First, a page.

Sunday, September 07, 2008

Fragment 709

Gandhi said:

They may beat me, they may break my bones, they may even kill me. But then they will only have my dead body. They will not have my obedience.

Admirable sentiments indeed, but only if one assumes that ‘they’ share the same universe of moral absolutes, that ‘they’ in fact want or even care about my obedience. In reality, however, ‘they’ are probably quite happy to have my dead body. After all, as far as ‘they’re’ concerned, living or dead I merely represent an inconvenience, not the other half in a mythical struggle of values. Dead bodies are simply more easy to get rid of, and what good is my continued resistance to me once I am dead?


yarb said...

It depends who you are; there is such a thing as martyrdom. But in general, yes: Gandhi-style posturing is irrelevant.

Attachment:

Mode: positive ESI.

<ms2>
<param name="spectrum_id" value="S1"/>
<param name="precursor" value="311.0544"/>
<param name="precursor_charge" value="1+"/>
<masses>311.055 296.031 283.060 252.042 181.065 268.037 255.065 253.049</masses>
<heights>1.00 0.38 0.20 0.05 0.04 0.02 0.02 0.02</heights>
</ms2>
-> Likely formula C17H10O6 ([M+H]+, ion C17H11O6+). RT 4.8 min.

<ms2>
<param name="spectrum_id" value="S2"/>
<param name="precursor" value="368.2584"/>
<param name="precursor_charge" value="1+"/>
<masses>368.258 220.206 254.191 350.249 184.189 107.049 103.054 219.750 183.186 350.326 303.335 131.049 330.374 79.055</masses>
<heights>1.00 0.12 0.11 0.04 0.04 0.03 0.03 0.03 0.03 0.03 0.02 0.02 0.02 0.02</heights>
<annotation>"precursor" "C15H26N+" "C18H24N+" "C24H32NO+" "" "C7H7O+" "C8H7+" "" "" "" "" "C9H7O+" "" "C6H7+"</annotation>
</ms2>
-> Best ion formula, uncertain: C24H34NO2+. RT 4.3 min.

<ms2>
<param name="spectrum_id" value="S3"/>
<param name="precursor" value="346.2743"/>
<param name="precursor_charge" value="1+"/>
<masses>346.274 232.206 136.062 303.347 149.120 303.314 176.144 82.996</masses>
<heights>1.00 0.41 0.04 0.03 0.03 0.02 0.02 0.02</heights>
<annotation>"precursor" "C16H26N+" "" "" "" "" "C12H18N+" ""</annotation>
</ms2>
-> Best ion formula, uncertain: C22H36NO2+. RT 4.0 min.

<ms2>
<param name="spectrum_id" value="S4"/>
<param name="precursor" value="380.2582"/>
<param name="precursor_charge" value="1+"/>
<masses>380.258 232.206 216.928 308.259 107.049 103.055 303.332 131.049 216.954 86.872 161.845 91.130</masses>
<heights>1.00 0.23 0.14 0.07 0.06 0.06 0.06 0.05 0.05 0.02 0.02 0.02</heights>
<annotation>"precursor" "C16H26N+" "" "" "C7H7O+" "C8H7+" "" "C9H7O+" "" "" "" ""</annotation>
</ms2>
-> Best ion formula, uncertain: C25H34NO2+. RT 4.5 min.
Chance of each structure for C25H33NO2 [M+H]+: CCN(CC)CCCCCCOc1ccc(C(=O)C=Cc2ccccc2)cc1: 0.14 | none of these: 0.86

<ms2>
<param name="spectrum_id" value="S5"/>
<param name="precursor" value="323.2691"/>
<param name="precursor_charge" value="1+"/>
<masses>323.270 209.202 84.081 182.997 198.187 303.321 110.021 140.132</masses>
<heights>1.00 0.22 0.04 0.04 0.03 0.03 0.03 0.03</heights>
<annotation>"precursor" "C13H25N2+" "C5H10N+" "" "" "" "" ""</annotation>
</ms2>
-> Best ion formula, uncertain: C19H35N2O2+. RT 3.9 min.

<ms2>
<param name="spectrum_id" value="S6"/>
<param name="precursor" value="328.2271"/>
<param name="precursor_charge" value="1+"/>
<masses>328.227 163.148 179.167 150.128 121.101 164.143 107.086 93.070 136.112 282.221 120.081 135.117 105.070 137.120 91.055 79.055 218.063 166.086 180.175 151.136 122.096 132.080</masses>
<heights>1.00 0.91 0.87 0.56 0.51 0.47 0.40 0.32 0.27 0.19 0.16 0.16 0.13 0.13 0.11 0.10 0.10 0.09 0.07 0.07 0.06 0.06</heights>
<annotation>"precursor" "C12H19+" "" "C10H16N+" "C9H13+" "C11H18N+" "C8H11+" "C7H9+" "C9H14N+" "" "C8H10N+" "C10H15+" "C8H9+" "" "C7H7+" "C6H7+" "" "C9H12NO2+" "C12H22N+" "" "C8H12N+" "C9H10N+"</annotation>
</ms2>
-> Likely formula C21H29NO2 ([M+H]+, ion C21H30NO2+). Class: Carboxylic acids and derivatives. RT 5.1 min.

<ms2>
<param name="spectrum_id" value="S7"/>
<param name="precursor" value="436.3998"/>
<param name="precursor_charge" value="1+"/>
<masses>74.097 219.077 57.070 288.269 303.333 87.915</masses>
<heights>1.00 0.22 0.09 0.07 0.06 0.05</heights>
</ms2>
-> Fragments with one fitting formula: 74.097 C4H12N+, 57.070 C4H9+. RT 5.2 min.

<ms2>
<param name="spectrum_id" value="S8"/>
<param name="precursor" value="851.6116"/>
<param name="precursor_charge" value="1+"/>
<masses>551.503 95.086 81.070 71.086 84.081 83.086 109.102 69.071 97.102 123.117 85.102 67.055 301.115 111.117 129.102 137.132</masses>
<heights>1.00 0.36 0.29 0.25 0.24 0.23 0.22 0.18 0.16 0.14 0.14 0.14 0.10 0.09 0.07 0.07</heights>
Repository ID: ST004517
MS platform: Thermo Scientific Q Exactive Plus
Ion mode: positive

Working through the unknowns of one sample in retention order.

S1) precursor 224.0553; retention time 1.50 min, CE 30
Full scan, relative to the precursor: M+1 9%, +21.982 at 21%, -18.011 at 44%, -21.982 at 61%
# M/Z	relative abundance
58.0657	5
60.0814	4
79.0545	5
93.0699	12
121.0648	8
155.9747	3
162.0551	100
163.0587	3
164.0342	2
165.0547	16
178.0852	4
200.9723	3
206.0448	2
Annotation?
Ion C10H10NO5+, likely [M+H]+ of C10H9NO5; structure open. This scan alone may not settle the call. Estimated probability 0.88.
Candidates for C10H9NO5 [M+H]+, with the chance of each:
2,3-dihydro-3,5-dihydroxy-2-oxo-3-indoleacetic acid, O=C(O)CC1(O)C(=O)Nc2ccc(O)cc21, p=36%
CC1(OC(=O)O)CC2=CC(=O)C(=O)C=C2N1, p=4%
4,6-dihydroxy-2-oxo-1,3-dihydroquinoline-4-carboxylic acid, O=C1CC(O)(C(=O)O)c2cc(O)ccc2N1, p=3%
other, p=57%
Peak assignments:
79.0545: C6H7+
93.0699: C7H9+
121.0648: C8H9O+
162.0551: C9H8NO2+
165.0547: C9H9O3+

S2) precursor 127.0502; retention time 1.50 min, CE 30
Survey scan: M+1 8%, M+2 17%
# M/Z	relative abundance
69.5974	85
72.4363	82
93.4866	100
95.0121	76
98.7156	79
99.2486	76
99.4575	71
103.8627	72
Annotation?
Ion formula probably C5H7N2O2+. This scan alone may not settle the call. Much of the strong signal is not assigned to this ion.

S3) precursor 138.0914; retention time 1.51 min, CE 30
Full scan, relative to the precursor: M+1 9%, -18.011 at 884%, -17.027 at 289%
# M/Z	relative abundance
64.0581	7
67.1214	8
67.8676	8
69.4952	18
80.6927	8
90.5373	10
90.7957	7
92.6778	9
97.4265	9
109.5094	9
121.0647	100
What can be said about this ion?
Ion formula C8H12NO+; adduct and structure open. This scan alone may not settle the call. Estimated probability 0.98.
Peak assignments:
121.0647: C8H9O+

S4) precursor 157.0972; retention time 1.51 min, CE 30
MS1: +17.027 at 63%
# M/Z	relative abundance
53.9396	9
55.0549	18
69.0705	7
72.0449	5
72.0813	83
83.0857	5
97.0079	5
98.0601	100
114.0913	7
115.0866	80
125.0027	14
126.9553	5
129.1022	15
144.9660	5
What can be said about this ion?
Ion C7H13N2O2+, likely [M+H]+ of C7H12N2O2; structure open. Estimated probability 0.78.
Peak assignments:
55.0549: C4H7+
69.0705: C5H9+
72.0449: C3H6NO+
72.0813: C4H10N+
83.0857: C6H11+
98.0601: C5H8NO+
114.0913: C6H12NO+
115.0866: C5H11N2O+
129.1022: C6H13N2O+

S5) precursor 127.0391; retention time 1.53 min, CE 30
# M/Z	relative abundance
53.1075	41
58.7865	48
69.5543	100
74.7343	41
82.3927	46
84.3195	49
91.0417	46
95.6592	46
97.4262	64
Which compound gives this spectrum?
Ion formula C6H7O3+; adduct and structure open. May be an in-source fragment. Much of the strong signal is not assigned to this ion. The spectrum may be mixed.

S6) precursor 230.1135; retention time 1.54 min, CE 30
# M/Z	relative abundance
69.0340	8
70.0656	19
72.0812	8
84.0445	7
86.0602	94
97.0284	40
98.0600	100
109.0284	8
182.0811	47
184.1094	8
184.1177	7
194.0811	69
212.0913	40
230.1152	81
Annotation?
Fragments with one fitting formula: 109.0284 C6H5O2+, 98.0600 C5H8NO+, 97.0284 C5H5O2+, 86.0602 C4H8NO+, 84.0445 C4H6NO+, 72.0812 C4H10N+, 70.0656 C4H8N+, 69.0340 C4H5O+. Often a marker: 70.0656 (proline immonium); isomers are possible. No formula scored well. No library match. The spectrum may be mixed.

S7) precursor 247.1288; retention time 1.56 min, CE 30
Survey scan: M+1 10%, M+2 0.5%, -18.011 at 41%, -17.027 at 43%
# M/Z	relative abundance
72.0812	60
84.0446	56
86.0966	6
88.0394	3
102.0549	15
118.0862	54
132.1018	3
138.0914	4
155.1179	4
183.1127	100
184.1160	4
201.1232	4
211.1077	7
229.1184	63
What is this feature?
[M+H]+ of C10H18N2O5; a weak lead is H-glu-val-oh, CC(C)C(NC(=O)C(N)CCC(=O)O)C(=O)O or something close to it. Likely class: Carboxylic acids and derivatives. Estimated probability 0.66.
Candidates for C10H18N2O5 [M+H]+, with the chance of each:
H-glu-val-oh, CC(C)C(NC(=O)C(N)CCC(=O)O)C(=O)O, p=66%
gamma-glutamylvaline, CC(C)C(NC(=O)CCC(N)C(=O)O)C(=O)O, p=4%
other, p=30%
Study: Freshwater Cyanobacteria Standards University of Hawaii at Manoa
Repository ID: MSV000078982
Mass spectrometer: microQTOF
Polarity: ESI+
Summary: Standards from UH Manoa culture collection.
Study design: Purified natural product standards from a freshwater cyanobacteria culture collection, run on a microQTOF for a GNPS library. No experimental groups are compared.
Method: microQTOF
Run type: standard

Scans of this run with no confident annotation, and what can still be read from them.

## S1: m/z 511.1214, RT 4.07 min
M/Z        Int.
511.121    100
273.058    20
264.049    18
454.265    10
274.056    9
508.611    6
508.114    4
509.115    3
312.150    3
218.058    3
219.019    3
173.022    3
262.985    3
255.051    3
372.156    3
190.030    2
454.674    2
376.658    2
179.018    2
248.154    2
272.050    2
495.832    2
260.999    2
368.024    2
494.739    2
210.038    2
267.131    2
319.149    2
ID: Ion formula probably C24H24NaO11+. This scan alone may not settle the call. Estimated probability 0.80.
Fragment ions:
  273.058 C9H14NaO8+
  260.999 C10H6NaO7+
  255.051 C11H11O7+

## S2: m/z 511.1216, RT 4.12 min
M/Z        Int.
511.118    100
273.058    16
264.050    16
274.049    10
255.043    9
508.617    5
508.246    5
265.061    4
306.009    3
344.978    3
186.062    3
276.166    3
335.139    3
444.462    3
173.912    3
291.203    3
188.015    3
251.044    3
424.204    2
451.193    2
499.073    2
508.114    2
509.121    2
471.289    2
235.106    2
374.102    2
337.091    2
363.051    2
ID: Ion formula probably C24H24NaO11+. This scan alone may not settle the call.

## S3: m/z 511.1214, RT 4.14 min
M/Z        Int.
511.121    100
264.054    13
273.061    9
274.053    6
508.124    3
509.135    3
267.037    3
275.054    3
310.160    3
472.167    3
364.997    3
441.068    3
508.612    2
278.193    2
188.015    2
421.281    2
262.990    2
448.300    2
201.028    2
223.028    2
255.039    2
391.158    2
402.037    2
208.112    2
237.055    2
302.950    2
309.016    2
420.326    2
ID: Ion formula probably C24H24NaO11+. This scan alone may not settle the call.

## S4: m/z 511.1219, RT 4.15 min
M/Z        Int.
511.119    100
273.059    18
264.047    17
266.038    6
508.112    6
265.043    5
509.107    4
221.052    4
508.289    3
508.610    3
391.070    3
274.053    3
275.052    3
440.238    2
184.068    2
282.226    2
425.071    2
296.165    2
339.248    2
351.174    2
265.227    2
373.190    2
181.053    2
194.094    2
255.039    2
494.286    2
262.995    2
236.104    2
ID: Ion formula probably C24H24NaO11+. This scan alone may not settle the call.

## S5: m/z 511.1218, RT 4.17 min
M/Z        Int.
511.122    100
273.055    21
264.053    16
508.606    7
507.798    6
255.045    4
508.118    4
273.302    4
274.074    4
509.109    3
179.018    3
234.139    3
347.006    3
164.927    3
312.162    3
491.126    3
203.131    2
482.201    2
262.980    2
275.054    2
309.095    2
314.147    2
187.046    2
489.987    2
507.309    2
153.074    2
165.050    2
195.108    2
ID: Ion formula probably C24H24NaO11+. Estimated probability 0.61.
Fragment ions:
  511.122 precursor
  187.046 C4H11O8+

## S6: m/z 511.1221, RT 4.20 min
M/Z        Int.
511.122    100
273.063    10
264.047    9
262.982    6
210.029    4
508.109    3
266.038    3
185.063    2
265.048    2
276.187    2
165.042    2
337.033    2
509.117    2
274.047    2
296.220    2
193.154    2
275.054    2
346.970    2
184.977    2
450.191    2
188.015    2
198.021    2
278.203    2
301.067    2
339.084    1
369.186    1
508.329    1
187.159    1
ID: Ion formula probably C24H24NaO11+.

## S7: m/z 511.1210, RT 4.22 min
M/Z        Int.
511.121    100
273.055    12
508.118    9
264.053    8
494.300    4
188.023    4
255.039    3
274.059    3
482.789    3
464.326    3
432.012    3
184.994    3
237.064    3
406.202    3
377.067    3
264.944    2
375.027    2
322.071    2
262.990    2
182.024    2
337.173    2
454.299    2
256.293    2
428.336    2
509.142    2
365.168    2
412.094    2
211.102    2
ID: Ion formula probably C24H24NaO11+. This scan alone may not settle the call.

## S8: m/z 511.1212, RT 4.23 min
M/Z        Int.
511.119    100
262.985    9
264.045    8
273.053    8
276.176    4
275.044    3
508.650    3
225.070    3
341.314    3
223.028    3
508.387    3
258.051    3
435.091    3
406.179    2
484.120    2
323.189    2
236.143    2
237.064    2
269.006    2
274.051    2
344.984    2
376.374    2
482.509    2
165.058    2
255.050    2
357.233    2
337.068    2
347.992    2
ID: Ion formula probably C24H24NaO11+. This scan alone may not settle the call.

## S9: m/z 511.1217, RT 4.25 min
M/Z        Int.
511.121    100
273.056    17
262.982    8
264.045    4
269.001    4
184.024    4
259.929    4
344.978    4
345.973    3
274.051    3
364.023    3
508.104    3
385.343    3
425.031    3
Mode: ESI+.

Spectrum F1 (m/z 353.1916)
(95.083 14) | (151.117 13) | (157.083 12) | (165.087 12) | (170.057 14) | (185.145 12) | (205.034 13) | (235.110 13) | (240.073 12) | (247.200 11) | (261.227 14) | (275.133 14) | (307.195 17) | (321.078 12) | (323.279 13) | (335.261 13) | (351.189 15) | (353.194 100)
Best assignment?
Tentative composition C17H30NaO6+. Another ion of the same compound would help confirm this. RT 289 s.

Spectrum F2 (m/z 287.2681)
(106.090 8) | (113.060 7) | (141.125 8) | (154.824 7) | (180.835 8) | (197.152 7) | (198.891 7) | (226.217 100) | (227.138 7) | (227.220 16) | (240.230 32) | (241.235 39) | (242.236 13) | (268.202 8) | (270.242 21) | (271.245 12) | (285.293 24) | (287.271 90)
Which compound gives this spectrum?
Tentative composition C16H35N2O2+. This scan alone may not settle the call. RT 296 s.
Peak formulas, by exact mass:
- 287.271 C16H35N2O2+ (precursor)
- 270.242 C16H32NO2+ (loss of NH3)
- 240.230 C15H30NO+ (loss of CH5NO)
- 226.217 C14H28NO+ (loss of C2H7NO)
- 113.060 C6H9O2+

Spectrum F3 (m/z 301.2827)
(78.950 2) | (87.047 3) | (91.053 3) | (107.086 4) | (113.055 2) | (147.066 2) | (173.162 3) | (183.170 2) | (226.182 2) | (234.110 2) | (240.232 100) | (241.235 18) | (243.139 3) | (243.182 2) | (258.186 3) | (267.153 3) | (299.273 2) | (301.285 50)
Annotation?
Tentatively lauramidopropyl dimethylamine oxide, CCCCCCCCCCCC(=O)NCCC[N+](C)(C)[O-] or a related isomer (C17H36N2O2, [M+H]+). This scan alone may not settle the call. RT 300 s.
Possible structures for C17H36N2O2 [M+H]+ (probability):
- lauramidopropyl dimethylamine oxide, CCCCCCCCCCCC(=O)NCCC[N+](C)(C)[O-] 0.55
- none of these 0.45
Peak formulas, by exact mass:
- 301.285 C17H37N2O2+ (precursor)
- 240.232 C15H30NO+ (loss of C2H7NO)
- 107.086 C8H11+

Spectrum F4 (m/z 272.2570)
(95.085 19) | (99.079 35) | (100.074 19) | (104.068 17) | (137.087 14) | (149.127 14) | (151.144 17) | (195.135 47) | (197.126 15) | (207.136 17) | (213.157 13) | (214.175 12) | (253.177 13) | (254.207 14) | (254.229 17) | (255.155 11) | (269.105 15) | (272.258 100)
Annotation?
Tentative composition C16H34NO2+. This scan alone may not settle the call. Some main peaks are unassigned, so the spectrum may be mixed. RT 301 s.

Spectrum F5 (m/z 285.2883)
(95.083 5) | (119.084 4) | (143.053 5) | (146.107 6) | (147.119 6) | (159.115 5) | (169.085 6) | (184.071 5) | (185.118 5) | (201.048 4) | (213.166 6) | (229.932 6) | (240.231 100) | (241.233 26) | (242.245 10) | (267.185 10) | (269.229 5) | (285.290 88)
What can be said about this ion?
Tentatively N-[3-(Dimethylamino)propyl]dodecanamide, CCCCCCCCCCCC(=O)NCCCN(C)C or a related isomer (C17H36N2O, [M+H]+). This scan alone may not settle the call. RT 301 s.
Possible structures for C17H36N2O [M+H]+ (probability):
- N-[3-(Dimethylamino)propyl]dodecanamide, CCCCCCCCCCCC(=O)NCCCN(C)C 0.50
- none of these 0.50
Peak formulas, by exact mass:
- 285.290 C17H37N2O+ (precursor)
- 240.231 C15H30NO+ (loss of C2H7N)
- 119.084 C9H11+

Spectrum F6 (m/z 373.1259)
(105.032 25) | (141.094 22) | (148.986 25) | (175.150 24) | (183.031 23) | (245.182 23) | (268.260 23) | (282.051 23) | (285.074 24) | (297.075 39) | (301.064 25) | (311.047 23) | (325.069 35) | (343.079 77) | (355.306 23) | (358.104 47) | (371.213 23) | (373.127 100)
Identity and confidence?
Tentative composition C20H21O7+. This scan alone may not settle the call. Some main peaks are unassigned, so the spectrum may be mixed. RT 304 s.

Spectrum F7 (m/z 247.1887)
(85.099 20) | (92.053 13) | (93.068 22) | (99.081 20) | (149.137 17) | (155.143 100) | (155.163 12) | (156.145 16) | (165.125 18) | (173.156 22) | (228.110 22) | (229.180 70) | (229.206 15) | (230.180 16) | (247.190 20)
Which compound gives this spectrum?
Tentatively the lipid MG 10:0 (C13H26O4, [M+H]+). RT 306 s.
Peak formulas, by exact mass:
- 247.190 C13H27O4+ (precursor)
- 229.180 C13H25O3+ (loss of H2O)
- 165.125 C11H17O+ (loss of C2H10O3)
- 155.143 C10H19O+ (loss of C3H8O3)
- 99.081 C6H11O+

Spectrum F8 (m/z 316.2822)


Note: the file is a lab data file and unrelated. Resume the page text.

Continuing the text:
Murr said...

Martyrdom -death in the service of a religion - is of course the ultimate irrelevance, the totally useless sacrifice par excellence.

James said...

What good is life to me if I am not true to my principles? For Gandhi it was the same as Socrates who, true to his principles drank the hemlock. Neither depended on their opponents' sharing their moral vision. It is a vision, however, that lives still today.

Murr said...

Yes, excellent point.
However, Gandhi was urging his vision on others as a way to defeat 'them', to redress social and political injustices. He saw non-violence as a tool in the struggle. As such, I think it's a useless tool and the attempt is anyway doomed to failure.

Socrates's principles were not of this nature. They were not tools in a struggle, but rather paths to individual enlightenment. He specifically did not urge his views on anyone else.


James said...

Your view of Gandhi is compelling although vitiated somewhat by the continuing success of democratic India.
I prefer to view both thinkers through a more idealistic lens.